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grow crystal meth

Small quantities of around half a kilogram are usually seized, said Peter Bottomley, the UNODC’s consultant in Kabul, describing it as a “worrying trend”.
A sack of translucent crystals resembling large grains of sea salt sat on one of the lab’s tables – one of the recent seizures of crystal meth. It stood out starkly among the brown hues of heroin, opium, morphine and hashish in tiny bags.
Prison terms for selling crystal meth are relatively light, with dealers facing up to one year behind bars for 1 kg (2.2 lb), compared with up to three years for opium and a maximum of 10 years for the same amount of heroin.
The growing use of the drug, known as crystal meth or ice, comes at a critical time. Some fear that, with the exit of most foreign troops by the end of next year and dwindling interest and aid from the international community, significant addiction to the relatively new drug could wreak social havoc.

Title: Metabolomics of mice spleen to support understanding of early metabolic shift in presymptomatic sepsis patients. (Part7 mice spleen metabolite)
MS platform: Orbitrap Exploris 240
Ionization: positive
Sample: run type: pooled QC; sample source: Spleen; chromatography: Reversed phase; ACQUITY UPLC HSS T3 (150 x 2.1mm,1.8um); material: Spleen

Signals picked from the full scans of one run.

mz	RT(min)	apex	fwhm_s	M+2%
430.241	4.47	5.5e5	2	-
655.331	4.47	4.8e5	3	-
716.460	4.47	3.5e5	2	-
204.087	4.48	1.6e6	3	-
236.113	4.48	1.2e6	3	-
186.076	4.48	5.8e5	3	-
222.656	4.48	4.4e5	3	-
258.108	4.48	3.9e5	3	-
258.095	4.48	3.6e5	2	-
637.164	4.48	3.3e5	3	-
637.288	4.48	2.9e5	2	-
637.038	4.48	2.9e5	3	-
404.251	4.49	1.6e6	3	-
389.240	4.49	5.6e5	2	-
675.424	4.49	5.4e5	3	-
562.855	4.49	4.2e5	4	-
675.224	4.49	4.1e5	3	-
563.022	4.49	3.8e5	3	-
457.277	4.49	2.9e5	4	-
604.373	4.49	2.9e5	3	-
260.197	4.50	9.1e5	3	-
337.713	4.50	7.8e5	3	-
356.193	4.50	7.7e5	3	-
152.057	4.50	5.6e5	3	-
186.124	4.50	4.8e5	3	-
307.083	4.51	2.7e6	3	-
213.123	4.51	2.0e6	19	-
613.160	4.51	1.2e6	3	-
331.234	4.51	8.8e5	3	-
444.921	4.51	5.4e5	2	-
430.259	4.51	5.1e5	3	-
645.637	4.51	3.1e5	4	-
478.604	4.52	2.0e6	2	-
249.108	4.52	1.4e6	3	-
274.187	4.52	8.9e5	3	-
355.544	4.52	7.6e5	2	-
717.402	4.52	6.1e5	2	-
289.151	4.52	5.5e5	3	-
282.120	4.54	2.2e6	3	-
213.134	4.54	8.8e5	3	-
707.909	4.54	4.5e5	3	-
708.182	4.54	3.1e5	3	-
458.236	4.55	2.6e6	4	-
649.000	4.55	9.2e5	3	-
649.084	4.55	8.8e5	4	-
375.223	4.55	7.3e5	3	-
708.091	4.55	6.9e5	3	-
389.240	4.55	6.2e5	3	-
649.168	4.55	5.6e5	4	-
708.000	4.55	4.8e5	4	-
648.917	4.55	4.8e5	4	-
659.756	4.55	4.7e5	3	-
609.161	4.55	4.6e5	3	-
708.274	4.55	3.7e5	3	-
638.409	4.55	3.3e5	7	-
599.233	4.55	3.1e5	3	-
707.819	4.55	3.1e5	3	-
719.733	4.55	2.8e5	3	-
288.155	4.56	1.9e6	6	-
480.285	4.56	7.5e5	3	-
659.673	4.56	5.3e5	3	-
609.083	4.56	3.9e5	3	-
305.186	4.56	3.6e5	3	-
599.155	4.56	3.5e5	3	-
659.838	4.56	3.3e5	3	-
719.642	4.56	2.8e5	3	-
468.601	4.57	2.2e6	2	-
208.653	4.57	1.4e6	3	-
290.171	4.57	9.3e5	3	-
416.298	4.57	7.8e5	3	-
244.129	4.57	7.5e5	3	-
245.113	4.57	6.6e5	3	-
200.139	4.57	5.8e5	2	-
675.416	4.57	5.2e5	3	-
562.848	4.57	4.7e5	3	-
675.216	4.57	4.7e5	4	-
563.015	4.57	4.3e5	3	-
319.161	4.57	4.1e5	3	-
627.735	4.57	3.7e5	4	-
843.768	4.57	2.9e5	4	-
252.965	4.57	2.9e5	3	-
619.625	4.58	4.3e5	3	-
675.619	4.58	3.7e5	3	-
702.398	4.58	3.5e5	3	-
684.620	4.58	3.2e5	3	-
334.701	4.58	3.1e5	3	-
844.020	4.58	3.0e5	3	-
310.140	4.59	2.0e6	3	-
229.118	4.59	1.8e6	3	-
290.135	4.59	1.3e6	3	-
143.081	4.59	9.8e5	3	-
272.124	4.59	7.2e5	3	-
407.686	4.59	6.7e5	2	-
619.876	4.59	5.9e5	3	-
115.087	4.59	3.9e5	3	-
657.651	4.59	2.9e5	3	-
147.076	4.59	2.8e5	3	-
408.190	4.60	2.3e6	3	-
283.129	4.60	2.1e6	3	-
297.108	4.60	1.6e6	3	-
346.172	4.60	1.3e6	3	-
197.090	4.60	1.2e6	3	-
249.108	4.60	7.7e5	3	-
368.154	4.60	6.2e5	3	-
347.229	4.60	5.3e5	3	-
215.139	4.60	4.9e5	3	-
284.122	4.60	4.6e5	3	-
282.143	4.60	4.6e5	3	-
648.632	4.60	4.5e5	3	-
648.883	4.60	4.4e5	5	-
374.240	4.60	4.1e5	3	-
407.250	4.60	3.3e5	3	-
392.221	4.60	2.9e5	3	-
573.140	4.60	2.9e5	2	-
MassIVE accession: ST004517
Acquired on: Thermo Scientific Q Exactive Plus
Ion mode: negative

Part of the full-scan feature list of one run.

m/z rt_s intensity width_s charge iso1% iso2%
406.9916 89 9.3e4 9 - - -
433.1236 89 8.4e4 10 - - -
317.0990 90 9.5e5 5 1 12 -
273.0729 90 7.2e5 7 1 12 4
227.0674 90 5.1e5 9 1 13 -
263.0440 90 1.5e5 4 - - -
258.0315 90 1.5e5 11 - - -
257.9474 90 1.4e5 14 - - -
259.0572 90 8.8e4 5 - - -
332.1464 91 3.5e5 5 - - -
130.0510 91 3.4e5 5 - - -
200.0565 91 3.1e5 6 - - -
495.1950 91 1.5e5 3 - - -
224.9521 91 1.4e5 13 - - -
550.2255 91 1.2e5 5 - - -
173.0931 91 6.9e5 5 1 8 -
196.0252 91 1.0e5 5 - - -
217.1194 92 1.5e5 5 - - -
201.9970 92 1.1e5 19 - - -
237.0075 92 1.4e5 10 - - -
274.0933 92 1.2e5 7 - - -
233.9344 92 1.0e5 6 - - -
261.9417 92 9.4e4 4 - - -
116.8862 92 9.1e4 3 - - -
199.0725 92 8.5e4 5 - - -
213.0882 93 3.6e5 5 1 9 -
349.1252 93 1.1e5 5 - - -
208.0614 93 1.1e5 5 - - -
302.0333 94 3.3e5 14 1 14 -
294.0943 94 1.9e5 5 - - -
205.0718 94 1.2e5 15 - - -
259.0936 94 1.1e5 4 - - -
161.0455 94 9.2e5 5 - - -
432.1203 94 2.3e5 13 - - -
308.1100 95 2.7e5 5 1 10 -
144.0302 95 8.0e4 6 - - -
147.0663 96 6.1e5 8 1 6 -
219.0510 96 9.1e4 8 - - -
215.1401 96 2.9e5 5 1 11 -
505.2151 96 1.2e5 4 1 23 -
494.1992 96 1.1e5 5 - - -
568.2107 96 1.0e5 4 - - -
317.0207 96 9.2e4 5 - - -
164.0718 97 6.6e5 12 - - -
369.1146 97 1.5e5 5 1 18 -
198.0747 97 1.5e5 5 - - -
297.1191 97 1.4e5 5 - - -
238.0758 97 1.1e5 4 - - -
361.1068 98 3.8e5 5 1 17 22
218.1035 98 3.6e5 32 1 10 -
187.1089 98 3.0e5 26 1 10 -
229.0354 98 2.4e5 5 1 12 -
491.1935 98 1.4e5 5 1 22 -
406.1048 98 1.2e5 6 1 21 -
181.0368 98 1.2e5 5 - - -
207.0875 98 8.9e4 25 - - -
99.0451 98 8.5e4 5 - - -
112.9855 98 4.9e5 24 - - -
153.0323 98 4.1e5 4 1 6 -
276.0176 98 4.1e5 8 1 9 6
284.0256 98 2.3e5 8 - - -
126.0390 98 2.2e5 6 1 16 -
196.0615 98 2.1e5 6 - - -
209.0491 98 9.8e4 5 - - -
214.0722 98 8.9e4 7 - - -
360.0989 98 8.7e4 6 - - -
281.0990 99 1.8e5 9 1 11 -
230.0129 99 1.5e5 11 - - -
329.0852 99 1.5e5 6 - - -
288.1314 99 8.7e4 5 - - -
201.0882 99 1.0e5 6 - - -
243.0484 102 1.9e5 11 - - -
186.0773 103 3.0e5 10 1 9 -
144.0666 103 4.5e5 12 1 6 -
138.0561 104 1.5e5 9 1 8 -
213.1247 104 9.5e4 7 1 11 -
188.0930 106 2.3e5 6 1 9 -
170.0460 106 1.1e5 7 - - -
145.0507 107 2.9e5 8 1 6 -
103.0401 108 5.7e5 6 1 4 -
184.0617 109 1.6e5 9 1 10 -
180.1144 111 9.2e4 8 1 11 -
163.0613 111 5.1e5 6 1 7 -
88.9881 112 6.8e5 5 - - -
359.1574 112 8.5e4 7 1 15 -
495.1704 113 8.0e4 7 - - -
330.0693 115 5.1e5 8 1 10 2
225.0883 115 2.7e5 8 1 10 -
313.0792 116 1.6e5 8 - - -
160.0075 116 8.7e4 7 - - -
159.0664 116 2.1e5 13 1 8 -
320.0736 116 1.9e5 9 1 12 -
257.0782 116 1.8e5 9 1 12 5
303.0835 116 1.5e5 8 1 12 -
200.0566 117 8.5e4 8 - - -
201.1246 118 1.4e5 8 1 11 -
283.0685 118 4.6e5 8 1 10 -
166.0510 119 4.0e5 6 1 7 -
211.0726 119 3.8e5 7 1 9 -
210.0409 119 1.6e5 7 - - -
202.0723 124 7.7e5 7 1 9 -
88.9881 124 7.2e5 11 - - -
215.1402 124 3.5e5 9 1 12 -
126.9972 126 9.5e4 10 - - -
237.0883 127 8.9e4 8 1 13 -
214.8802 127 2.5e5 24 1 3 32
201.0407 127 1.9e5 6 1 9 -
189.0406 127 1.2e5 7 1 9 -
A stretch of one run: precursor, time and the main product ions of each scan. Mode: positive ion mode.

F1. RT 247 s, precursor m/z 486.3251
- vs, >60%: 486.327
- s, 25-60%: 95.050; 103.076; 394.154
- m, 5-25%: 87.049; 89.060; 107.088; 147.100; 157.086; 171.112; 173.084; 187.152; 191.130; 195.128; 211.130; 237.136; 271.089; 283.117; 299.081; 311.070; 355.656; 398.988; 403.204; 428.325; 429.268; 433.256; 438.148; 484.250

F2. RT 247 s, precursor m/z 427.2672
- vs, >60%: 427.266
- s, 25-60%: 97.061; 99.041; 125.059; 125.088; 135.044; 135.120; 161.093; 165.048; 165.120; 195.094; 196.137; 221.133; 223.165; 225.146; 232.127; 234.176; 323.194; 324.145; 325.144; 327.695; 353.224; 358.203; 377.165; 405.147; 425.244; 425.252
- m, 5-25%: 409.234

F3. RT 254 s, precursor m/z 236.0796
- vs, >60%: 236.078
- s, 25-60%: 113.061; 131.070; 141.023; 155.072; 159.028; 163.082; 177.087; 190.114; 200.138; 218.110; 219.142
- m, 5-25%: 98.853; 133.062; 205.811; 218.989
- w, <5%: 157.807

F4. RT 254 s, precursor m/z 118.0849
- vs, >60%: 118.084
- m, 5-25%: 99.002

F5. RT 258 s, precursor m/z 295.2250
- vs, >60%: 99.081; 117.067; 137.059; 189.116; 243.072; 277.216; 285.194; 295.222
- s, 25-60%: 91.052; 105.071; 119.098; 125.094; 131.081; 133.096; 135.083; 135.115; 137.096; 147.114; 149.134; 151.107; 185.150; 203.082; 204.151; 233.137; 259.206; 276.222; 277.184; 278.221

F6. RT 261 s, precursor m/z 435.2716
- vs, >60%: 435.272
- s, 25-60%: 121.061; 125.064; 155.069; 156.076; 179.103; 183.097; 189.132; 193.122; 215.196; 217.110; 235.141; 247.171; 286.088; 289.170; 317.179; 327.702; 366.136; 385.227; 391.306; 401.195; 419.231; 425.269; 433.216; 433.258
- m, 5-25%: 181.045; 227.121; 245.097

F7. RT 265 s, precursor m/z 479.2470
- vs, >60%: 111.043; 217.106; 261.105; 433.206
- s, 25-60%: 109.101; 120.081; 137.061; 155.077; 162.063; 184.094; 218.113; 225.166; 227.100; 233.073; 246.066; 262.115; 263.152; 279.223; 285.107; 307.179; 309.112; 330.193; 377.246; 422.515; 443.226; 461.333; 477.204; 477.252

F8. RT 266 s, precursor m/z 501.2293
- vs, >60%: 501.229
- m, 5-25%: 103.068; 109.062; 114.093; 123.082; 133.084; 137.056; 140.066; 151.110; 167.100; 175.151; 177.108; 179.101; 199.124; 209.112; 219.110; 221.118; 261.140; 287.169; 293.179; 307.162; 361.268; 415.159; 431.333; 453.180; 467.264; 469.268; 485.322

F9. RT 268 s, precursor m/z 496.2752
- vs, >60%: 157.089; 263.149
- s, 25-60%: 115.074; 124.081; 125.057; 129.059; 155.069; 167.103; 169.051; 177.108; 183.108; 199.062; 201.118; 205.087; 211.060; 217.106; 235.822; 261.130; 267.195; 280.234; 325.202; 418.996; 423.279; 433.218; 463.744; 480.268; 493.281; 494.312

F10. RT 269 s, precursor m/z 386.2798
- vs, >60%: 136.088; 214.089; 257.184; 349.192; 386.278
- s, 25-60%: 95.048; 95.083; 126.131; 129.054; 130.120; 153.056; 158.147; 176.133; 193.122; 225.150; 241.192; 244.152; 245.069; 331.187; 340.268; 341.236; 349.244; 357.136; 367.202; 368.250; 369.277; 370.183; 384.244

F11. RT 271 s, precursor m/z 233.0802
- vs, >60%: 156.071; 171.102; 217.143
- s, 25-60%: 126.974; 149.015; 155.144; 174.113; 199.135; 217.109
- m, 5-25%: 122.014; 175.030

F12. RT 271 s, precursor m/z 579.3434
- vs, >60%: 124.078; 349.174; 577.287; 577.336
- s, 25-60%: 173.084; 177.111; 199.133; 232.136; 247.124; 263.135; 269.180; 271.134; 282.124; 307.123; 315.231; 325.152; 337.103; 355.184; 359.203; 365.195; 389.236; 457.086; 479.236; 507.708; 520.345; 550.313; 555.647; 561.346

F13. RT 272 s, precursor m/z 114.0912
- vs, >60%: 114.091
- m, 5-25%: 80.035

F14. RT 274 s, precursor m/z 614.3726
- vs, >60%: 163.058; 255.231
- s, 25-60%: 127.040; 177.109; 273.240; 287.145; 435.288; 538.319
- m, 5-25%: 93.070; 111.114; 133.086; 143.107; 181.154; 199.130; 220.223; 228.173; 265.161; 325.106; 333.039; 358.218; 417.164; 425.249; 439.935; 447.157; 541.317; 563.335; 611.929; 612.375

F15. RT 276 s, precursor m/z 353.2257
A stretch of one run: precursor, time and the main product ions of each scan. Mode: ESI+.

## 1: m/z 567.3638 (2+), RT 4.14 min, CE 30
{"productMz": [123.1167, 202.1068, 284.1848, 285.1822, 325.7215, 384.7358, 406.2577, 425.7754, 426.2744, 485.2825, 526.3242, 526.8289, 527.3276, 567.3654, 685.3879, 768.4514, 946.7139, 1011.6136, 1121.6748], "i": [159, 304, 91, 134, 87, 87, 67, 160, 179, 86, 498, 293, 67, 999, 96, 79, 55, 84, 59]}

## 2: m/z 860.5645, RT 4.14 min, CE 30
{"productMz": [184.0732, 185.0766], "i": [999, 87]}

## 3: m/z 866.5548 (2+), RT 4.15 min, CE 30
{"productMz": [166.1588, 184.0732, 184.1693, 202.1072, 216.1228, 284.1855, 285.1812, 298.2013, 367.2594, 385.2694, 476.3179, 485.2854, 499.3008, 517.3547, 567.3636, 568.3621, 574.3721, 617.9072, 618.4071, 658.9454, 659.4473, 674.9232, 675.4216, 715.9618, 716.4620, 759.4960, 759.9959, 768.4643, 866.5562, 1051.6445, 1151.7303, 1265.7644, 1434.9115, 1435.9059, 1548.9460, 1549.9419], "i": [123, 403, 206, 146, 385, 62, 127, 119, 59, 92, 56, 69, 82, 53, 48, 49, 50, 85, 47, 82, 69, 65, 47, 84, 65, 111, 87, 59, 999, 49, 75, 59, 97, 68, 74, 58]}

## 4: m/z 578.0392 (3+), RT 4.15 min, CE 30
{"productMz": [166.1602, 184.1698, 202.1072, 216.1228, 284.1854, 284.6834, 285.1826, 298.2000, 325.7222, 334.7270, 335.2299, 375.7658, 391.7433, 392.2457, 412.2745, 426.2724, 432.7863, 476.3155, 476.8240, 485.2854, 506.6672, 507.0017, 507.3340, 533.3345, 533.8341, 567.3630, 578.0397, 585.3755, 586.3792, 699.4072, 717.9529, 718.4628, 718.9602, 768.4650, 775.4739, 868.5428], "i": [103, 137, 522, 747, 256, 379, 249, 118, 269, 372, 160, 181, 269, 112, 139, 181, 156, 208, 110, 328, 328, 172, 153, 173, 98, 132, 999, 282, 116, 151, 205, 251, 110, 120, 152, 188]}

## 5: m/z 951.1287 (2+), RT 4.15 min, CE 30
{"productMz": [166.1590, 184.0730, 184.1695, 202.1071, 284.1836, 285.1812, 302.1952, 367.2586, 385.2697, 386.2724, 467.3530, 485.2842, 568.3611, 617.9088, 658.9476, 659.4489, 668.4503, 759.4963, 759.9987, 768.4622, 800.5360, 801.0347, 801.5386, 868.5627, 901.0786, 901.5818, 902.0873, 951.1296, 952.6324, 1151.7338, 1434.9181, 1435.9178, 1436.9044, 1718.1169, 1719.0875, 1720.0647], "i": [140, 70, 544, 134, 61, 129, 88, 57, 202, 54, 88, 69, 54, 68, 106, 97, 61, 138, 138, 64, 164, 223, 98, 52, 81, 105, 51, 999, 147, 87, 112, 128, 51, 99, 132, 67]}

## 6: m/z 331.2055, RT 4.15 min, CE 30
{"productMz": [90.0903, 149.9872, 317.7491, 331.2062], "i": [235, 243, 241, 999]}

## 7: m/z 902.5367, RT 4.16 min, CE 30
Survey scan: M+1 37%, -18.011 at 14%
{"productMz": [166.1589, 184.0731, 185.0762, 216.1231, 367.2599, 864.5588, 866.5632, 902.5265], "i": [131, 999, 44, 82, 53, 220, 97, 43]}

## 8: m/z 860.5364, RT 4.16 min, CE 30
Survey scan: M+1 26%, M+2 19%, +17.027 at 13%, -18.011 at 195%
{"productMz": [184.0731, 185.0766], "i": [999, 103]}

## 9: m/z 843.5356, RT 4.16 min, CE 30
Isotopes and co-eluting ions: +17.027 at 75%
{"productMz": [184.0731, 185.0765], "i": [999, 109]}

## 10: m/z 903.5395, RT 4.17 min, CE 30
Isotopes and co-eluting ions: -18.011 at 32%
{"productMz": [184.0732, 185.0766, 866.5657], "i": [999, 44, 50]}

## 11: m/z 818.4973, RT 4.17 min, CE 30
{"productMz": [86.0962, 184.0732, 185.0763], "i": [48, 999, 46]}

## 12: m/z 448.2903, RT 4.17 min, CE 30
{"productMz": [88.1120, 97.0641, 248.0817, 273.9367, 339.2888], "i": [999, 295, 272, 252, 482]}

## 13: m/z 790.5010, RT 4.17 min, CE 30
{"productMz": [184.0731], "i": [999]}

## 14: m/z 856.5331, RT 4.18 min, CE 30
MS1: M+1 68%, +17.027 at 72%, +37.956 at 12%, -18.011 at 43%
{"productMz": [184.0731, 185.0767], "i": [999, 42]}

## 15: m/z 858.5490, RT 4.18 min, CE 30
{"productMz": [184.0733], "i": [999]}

The United States is no stranger to the epidemic of crystal meth, where home-made labs and a booming Mexican trade have consumed small towns.
But its rocketing use hints at falling exclusivity.
Its street price is about $20, or five times that of heroin, making it relatively expensive in one of the world’s poorest countries, said Ahmad Khalid Mowahid, spokesman for the Criminal Justice Task Force that convicts serious drug offenders.
He said Afghanistan does not have the “medicine nor the means” to try to contain a growing meth addiction.
In the country’s sole, ultra-secretive drugs lab on the outskirts of Kabul, Afghan pharmacists analyze samples from seizures brought in on a daily basis, which are subject to three rounds of testing to identify the substance and its potency.
Impoverished Afghanistan, already plagued by insurgency and struggling to contain crippling rates of opium addiction, faces another potential headache with spiraling usage of the synthetic drug crystal methamphetamine.